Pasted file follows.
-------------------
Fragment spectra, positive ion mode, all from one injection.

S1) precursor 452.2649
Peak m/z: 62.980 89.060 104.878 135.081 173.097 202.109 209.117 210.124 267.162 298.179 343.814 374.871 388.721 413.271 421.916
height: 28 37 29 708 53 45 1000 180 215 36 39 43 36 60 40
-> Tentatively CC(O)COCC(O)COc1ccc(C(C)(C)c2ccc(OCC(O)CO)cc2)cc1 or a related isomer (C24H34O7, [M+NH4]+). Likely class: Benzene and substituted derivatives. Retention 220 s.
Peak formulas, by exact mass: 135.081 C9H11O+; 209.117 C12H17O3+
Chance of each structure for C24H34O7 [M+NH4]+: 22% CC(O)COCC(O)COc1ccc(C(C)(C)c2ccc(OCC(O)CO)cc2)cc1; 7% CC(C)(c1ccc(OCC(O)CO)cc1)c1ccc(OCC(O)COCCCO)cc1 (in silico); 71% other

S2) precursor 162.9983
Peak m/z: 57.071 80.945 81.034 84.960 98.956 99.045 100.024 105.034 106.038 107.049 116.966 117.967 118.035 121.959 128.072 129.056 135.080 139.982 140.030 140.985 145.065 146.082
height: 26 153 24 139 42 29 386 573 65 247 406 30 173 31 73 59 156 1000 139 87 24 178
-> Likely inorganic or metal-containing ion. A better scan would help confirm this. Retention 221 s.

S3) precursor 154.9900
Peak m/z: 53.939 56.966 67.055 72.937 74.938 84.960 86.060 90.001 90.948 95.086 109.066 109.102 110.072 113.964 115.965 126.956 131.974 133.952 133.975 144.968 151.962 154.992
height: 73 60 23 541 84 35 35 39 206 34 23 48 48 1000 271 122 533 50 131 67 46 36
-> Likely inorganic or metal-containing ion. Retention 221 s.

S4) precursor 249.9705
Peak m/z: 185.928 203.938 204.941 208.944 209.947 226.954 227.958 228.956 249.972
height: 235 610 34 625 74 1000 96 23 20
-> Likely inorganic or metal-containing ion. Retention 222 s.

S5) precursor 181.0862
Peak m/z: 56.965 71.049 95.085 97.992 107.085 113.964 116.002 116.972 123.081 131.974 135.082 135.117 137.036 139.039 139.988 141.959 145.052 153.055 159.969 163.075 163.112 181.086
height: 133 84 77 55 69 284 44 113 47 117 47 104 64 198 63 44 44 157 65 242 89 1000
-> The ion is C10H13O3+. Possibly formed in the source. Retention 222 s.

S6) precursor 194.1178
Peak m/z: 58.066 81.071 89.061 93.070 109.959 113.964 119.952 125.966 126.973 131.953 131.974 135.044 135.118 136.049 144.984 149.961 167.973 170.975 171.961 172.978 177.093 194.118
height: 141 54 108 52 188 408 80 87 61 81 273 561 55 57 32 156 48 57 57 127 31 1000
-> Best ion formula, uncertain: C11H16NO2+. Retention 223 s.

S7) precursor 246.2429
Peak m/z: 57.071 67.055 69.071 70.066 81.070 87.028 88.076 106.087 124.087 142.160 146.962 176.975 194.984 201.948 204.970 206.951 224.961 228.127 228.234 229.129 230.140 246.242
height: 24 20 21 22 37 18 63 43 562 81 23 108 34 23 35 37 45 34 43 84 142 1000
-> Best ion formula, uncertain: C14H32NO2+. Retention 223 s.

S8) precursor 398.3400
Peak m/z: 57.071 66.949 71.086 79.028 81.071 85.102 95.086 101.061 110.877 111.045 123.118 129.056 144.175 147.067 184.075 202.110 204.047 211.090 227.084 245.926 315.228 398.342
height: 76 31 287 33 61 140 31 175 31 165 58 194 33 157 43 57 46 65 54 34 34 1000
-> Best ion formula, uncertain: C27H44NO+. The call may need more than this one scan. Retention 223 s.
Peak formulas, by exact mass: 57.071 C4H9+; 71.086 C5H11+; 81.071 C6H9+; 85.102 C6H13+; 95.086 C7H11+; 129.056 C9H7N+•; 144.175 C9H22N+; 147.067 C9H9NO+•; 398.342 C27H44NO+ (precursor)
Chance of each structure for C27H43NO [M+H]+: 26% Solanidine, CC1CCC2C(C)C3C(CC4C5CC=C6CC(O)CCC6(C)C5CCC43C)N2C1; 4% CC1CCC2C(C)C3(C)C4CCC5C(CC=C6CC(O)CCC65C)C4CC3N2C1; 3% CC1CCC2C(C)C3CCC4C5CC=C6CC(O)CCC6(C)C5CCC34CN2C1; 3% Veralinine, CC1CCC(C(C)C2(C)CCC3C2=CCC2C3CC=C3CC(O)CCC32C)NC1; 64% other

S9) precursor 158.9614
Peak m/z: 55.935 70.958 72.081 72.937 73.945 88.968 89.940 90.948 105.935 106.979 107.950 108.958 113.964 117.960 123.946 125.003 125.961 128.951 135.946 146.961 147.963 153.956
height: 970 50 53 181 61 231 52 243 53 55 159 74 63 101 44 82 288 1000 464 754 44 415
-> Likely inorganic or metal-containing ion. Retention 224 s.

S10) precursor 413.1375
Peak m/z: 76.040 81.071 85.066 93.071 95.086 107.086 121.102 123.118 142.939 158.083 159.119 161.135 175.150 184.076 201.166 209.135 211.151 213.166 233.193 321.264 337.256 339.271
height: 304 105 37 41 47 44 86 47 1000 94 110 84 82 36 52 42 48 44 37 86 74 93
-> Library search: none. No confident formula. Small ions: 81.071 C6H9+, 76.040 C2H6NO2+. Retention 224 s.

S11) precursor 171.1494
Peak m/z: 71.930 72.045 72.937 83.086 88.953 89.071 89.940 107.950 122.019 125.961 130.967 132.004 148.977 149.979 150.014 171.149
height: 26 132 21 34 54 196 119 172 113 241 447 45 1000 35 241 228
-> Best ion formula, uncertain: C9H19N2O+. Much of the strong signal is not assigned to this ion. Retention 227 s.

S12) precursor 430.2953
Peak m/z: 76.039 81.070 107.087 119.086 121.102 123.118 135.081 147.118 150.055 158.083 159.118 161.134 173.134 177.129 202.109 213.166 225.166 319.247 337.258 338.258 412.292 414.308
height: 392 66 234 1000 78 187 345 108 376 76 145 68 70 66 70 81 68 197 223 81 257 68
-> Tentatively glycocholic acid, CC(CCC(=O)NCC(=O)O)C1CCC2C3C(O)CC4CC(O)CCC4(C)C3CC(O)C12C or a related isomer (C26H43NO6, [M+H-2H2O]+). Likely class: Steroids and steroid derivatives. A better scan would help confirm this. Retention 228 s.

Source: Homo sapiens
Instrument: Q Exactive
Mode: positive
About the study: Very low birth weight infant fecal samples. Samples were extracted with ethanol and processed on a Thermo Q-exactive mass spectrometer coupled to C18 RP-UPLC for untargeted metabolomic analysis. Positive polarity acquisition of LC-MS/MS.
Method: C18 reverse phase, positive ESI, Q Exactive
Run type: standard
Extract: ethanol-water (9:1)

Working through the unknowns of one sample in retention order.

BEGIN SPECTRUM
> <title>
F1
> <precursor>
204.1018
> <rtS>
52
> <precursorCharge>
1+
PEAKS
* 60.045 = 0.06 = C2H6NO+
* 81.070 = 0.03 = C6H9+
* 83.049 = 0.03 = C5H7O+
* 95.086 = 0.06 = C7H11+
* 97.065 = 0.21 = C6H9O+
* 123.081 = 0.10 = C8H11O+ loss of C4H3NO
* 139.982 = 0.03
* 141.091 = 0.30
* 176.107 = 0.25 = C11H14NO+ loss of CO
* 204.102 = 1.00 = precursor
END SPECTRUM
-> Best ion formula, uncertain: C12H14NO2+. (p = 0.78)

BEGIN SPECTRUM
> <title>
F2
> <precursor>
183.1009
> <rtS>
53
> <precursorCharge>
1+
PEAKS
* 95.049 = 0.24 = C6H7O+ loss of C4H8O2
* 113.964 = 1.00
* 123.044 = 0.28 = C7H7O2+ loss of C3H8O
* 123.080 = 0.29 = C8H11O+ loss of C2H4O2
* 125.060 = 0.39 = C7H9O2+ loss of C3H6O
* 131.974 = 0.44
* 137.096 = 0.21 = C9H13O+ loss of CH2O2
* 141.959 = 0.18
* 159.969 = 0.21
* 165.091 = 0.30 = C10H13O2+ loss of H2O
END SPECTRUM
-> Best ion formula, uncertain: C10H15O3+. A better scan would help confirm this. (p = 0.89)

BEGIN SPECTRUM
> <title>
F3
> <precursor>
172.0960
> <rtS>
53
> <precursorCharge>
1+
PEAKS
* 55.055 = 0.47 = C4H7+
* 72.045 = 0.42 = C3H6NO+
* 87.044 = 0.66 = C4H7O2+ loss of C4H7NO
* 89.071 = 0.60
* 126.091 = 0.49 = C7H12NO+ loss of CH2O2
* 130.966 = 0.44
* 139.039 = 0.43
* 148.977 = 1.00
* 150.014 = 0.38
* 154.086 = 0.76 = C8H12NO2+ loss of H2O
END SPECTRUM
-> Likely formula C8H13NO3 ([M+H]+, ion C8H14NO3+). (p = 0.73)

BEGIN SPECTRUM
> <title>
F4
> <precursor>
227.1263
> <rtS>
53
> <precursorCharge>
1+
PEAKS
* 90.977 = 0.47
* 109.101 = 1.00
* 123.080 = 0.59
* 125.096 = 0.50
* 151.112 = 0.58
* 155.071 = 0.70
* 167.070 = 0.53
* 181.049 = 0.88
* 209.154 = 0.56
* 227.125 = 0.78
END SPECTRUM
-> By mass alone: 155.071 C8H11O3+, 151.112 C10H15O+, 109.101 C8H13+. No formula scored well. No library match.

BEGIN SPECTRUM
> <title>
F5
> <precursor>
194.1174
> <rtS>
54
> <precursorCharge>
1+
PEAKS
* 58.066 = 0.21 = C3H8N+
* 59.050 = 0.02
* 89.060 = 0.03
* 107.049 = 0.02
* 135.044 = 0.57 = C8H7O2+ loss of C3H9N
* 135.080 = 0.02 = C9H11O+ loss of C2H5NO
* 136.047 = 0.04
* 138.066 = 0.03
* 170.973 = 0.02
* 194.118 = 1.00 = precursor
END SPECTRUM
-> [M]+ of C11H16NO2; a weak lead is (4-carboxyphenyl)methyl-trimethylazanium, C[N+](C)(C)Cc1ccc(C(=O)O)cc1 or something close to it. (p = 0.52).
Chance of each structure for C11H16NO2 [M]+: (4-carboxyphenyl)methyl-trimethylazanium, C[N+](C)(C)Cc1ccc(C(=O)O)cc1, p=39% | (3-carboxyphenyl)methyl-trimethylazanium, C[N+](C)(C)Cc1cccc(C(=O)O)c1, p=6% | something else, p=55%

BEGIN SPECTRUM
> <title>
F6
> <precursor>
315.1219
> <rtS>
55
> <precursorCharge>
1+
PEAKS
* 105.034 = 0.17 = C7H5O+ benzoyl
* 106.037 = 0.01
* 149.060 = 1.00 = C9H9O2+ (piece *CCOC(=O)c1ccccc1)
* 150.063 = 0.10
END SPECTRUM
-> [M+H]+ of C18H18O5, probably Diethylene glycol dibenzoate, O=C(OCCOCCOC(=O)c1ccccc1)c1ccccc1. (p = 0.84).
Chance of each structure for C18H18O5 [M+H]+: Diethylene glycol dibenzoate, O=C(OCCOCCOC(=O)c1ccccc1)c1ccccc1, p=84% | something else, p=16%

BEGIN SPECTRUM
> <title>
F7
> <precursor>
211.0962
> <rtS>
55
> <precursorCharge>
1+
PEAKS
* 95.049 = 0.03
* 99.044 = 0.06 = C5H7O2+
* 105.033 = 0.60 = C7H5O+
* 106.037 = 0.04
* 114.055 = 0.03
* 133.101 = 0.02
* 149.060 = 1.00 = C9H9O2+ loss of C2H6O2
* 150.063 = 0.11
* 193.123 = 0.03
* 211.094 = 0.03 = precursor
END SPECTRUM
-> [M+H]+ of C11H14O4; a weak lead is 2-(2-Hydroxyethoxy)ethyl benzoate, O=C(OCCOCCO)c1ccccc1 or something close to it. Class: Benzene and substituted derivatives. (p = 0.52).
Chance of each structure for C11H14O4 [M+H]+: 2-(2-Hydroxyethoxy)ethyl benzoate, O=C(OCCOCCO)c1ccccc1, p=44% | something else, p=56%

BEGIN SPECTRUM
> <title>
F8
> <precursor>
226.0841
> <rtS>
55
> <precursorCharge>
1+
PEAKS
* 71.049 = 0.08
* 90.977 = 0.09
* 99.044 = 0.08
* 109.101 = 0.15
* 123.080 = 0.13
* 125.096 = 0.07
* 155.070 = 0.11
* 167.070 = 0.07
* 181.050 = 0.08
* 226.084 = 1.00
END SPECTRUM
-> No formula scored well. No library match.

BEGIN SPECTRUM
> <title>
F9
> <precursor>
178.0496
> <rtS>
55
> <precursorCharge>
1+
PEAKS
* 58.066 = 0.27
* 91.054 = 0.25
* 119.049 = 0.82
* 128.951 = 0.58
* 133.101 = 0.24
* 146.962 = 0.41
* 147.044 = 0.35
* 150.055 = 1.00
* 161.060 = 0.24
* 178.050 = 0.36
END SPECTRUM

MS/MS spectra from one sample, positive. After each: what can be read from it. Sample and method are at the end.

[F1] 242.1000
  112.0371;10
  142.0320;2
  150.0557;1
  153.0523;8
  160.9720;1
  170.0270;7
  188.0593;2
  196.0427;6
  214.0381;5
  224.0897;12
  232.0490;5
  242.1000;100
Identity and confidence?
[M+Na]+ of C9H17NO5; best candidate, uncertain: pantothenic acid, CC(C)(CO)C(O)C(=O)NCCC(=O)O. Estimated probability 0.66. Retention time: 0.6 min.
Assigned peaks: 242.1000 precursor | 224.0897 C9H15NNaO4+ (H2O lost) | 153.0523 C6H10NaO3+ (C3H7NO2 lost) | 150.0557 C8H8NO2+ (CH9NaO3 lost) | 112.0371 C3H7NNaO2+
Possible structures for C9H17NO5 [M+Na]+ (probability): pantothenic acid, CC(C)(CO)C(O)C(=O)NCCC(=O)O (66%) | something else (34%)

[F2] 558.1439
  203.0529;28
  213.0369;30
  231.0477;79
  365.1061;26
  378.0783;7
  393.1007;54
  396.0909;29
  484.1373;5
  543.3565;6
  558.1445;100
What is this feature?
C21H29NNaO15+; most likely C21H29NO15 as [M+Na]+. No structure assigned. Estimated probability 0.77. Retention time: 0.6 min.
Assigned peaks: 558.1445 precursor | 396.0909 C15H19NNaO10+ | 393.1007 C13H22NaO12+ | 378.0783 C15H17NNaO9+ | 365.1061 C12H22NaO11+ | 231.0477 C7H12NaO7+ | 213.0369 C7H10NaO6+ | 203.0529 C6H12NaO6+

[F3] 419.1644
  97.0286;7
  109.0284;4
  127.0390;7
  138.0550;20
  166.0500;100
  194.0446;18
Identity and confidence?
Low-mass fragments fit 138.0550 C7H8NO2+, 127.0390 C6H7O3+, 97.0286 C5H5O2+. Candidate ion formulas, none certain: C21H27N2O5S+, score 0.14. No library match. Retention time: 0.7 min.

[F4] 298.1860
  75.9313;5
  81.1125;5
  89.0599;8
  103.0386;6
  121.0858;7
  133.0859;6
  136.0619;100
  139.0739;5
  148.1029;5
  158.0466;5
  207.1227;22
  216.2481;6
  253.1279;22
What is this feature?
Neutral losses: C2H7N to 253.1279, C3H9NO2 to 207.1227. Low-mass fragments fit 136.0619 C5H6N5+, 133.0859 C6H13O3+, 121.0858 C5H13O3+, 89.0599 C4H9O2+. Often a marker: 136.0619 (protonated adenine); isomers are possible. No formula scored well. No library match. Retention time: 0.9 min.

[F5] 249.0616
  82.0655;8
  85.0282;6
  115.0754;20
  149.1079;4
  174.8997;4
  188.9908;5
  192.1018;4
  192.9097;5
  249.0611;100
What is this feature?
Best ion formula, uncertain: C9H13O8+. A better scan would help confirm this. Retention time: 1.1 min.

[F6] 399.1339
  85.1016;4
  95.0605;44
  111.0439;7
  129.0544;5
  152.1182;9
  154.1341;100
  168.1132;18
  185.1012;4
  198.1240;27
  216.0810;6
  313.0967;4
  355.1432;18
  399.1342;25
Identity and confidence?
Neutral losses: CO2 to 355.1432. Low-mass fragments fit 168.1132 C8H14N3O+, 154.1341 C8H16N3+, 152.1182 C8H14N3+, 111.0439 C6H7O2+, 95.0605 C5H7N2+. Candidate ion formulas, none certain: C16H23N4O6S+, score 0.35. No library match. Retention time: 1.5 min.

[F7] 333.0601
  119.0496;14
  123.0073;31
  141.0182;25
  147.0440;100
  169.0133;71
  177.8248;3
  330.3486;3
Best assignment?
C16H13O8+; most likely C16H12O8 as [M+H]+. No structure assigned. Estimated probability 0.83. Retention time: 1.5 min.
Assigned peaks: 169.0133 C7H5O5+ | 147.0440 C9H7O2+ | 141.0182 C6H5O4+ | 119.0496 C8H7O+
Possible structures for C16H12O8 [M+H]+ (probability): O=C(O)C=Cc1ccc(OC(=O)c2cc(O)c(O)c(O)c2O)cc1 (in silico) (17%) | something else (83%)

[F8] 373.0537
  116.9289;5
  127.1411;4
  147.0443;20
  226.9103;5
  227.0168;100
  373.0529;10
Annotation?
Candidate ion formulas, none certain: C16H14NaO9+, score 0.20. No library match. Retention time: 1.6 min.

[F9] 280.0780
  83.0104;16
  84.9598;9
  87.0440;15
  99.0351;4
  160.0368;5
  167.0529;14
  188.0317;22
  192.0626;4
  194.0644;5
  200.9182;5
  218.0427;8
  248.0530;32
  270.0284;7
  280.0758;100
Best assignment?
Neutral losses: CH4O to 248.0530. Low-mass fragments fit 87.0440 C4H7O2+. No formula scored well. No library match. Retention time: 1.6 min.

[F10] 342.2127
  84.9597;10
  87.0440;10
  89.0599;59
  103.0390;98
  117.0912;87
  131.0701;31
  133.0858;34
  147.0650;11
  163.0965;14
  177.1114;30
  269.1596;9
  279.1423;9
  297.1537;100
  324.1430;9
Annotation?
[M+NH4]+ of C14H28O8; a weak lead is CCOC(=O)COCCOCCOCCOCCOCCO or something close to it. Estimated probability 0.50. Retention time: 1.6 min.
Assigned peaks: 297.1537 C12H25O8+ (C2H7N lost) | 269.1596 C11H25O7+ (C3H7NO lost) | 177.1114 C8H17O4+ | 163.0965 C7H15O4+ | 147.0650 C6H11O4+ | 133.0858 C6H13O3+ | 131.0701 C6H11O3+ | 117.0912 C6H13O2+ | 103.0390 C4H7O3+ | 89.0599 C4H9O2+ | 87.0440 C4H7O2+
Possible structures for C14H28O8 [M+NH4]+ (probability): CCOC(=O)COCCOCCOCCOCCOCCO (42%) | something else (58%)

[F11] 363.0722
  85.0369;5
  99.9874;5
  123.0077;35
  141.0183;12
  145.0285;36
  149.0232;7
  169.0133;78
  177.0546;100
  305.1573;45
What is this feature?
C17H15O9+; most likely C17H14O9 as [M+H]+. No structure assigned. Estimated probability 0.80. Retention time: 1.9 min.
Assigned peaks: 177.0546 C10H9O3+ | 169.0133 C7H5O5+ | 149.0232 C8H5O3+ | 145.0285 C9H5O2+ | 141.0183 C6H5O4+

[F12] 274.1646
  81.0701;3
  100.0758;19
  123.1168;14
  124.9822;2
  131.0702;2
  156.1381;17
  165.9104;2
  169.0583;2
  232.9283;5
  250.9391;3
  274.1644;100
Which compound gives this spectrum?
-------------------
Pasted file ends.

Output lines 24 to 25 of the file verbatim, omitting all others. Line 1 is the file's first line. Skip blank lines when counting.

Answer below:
S6) precursor 194.1178
Peak m/z: 58.066 81.071 89.061 93.070 109.959 113.964 119.952 125.966 126.973 131.953 131.974 135.044 135.118 136.049 144.984 149.961 167.973 170.975 171.961 172.978 177.093 194.118